1 [kuhn-sohl]

1685–95; (< French consoler) < Latin consōlārī, equivalent to con- con- + sōlārī to soothe (see solace); perhaps akin to Old English sǣl happiness (see seely)

consolable, adjective
consoler, noun
consolingly, adverb
nonconsolable, adjective
nonconsoling, adjective
nonconsolingly, adverb
self-consoling, adjective
unconsolable, adjective
unconsolably, adverb
unconsoled, adjective
unconsoling, adjective
unconsolingly, adverb

See comfort1. Unabridged


2 [kon-sohl]
a television, phonograph, or radio cabinet designed to stand on the floor rather than on a table or shelf.
the control or monitoring unit of a computer, containing the keyboard or keys, switches, etc.
a desklike structure containing the keyboards, pedals, etc., by means of which an organ is played.
a small cabinet standing on the floor and having doors.
the control unit of a mechanical, electrical, or electronic system: the console that controls a theater's lighting system.
Architecture. an ornamental corbel or bracket, especially one high in relation to its projection.
Automotive. a tray or container typically divided into compartments, mounted between bucket seats, and used for storing small items.
Nautical. a unit on a vessel containing steering apparatus, systems monitoring equipment, etc.: a bridge console, an engine-room console.

1700–10; < French; Middle French consolle bracket or support, apparently shortening of consolateur (attested in MF with same sense) literally, one who consoles (< Late Latin consōlātor; see console1, -ator), perhaps because such supports served as rests in choir stalls, etc.; cf. misericord Unabridged
Based on the Random House Dictionary, © Random House, Inc. 2014.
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World English Dictionary
console1 (kənˈsəʊl)
to serve as a source of comfort to (someone) in disappointment, loss, sadness, etc
[C17: from Latin consōlārī, from sōlārī to comfort; see solace]

console2 (ˈkɒnsəʊl)
1.  an ornamental bracket, esp one used to support a wall fixture, bust, etc
2.  the part of an organ comprising the manuals, pedals, stops, etc
3.  a unit on which the controls of an electronic system are mounted
4.  same as games console
5.  a cabinet for a television, gramophone, etc, designed to stand on the floor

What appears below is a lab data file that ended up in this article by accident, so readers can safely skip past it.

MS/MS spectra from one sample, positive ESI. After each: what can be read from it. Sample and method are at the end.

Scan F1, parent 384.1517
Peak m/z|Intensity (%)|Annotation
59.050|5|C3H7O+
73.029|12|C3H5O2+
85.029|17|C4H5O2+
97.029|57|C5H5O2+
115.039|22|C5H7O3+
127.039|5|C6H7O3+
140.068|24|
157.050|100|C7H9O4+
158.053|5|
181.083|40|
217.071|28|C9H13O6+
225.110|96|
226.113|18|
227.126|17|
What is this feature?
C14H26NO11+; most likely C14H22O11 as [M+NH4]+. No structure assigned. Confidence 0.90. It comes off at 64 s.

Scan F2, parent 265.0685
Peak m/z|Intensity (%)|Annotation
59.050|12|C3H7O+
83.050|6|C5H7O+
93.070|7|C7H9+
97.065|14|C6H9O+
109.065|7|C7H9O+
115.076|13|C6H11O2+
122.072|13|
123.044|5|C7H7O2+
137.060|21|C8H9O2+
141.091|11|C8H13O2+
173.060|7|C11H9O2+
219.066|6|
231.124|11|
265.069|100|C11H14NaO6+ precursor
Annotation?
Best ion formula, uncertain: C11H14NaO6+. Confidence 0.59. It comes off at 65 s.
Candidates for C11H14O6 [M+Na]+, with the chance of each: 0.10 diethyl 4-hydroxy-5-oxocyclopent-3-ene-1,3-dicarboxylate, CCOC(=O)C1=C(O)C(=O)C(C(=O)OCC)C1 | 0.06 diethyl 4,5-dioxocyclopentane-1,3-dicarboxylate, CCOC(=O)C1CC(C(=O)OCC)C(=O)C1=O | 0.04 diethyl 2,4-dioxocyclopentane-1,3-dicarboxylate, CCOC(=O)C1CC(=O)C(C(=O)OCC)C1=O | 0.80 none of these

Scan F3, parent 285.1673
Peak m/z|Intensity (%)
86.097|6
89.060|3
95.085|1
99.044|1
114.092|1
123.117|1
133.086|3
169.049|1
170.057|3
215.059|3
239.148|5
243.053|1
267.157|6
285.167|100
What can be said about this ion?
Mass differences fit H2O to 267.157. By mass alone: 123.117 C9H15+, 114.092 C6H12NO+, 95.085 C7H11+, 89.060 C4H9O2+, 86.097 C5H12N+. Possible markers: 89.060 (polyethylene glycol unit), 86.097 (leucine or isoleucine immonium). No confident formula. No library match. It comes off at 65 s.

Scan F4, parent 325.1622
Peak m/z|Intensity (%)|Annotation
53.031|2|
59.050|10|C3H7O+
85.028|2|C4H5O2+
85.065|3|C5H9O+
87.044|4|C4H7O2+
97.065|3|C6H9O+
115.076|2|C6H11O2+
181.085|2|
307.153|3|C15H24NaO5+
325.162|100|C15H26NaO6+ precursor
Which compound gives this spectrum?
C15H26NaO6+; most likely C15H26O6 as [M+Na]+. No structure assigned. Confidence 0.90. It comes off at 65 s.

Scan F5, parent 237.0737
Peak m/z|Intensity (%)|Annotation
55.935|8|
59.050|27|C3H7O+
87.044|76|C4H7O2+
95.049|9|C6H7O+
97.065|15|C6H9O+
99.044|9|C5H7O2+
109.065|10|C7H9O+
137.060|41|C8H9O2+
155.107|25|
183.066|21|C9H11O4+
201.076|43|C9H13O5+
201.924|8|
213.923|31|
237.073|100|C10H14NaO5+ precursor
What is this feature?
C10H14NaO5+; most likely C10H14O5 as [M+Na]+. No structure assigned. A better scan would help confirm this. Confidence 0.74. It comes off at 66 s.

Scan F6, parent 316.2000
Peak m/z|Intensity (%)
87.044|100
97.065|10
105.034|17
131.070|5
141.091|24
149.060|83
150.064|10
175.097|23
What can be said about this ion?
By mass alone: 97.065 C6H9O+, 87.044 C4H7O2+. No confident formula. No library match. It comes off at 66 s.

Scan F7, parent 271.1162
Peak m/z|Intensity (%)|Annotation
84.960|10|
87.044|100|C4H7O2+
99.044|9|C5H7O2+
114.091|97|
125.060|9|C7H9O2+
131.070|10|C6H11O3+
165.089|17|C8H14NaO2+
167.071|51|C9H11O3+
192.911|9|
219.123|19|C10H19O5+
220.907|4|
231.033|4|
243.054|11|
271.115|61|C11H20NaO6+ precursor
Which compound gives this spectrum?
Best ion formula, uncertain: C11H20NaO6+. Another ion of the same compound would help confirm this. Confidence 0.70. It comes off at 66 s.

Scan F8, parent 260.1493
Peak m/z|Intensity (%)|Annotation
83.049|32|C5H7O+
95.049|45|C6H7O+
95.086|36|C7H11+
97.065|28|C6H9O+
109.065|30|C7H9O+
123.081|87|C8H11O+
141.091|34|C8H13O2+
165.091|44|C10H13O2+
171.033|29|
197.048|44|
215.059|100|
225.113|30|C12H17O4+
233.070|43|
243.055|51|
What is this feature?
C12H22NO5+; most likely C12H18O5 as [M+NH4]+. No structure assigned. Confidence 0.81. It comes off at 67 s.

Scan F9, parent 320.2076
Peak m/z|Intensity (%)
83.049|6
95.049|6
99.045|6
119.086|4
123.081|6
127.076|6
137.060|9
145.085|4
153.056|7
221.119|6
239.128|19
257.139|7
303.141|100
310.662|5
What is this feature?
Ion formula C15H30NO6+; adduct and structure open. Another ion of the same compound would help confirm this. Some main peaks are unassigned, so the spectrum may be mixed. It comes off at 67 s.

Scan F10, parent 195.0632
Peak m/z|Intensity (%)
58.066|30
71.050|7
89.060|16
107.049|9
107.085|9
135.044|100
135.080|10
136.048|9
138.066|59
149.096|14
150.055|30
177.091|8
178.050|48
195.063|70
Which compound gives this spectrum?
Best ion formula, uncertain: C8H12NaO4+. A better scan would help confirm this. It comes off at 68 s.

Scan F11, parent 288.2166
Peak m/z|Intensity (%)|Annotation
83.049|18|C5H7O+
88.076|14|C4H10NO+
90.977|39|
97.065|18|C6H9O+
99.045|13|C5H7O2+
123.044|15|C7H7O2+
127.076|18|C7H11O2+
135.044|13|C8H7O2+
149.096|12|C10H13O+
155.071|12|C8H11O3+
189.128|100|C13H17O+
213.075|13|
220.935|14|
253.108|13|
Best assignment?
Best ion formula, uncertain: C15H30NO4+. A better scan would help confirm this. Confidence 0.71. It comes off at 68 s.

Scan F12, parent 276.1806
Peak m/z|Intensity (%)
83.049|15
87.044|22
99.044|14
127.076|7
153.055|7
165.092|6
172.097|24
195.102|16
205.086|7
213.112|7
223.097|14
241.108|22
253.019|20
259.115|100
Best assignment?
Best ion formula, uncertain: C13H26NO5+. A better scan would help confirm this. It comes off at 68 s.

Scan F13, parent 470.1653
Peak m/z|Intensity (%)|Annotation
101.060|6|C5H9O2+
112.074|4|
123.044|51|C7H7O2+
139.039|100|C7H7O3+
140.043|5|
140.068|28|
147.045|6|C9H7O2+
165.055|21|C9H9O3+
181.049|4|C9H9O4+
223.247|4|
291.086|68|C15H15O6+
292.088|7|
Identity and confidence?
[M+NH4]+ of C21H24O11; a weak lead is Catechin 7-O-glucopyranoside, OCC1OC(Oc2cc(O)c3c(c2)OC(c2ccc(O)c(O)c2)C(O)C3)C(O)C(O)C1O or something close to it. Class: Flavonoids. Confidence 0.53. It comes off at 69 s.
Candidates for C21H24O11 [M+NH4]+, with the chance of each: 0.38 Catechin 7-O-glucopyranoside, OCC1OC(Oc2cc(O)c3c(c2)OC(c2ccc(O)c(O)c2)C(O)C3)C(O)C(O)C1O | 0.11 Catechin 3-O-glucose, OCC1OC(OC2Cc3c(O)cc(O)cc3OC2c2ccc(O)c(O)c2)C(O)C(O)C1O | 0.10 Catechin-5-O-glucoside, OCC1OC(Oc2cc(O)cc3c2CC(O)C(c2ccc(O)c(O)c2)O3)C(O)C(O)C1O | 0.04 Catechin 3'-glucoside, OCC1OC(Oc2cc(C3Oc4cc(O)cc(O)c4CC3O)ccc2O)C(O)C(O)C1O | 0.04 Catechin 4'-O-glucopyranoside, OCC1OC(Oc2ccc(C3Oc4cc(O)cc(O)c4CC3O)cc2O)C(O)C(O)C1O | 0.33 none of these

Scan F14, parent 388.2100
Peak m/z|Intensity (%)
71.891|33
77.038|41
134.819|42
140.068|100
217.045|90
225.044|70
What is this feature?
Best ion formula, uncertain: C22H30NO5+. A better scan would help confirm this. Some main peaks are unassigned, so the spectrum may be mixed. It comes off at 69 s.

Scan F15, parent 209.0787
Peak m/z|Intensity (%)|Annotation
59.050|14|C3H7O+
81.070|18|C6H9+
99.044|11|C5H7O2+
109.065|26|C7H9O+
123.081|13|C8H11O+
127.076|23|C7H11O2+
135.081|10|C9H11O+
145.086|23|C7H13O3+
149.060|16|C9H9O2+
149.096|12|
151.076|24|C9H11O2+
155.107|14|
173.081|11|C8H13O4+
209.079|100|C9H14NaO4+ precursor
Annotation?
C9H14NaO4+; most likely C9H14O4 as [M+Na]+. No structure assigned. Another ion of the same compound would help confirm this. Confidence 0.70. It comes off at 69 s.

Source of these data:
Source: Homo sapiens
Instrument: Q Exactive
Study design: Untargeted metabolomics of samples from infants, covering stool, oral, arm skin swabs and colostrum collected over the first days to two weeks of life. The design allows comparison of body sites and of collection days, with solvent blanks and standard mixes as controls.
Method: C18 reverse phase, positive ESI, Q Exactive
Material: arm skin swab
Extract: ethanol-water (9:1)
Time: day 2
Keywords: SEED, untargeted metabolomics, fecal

6.  See console table
[C18: from French, shortened from Old French consolateur one that provides support, hence, supporting bracket, from Latin consōlātor a comforter; see console1]

Collins English Dictionary - Complete & Unabridged 10th Edition
2009 © William Collins Sons & Co. Ltd. 1979, 1986 © HarperCollins
Publishers 1998, 2000, 2003, 2005, 2006, 2007, 2009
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Word Origin & History

1690s, from Fr. consoler, from L. consolari "offer solace," from com- intensive prefix + solari "to comfort" (see solace). The Latin word is glossed in O.E. by frefran.

1706, from Fr. console "a bracket," possibly from M.Fr. consolateur, lit. "one who consoles," word used for carved human figures supporting cornices, shelves or rails in choir stalls. Originally "a cabinet," then "organ body" (1881), "radio cabinet" (1925), then "cabinet for a TV, stereo etc." (1944).
Online Etymology Dictionary, © 2010 Douglas Harper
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Computing Dictionary

console definition

1. The operator's station of a mainframe. In times past, this was a privileged location that conveyed godlike powers to anyone with fingers on its keys. Under Unix and other modern time-sharing operating systems, such privileges are guarded by passwords instead, and the console is just the tty the system was booted from. Some of the mystique remains, however, and it is traditional for sysadmins to post urgent messages to all users from the console (on Unix, /dev/console).
2. On microcomputer Unix boxes, the main screen and keyboard (as opposed to character-only terminals talking to a serial port). Typically only the console can do real graphics or run X. See also CTY.
[Jargon File]
The Free On-line Dictionary of Computing, © Denis Howe 2010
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Encyclopedia Britannica


in architecture, type of bracket or corbel, particularly one with a scroll-shaped profile: usually an ogee (S or inverted S curve) or double-ogee terminating in volutes (spirals) above and below. A console projects about one-half its height or less to support a windowhead, cornice, shelf, or sculpture. The difference between a console and other varieties of bracket has more to do with where it is used than its appearance, though in general a cantilever or modillion is supposed to project farther than a console in proportion to its height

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Encyclopedia Britannica, 2008. Encyclopedia Britannica Online.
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Example sentences
She can do much of her work at a console-no more climbing ladders to change filters.
Adding voice and video chat to its games console and phone platform and maybe
  showing a few ads.
To perform procedures, surgeons sit at a console across the room from the
The console provides a stereoscopic view inside a patient's body.
Image for console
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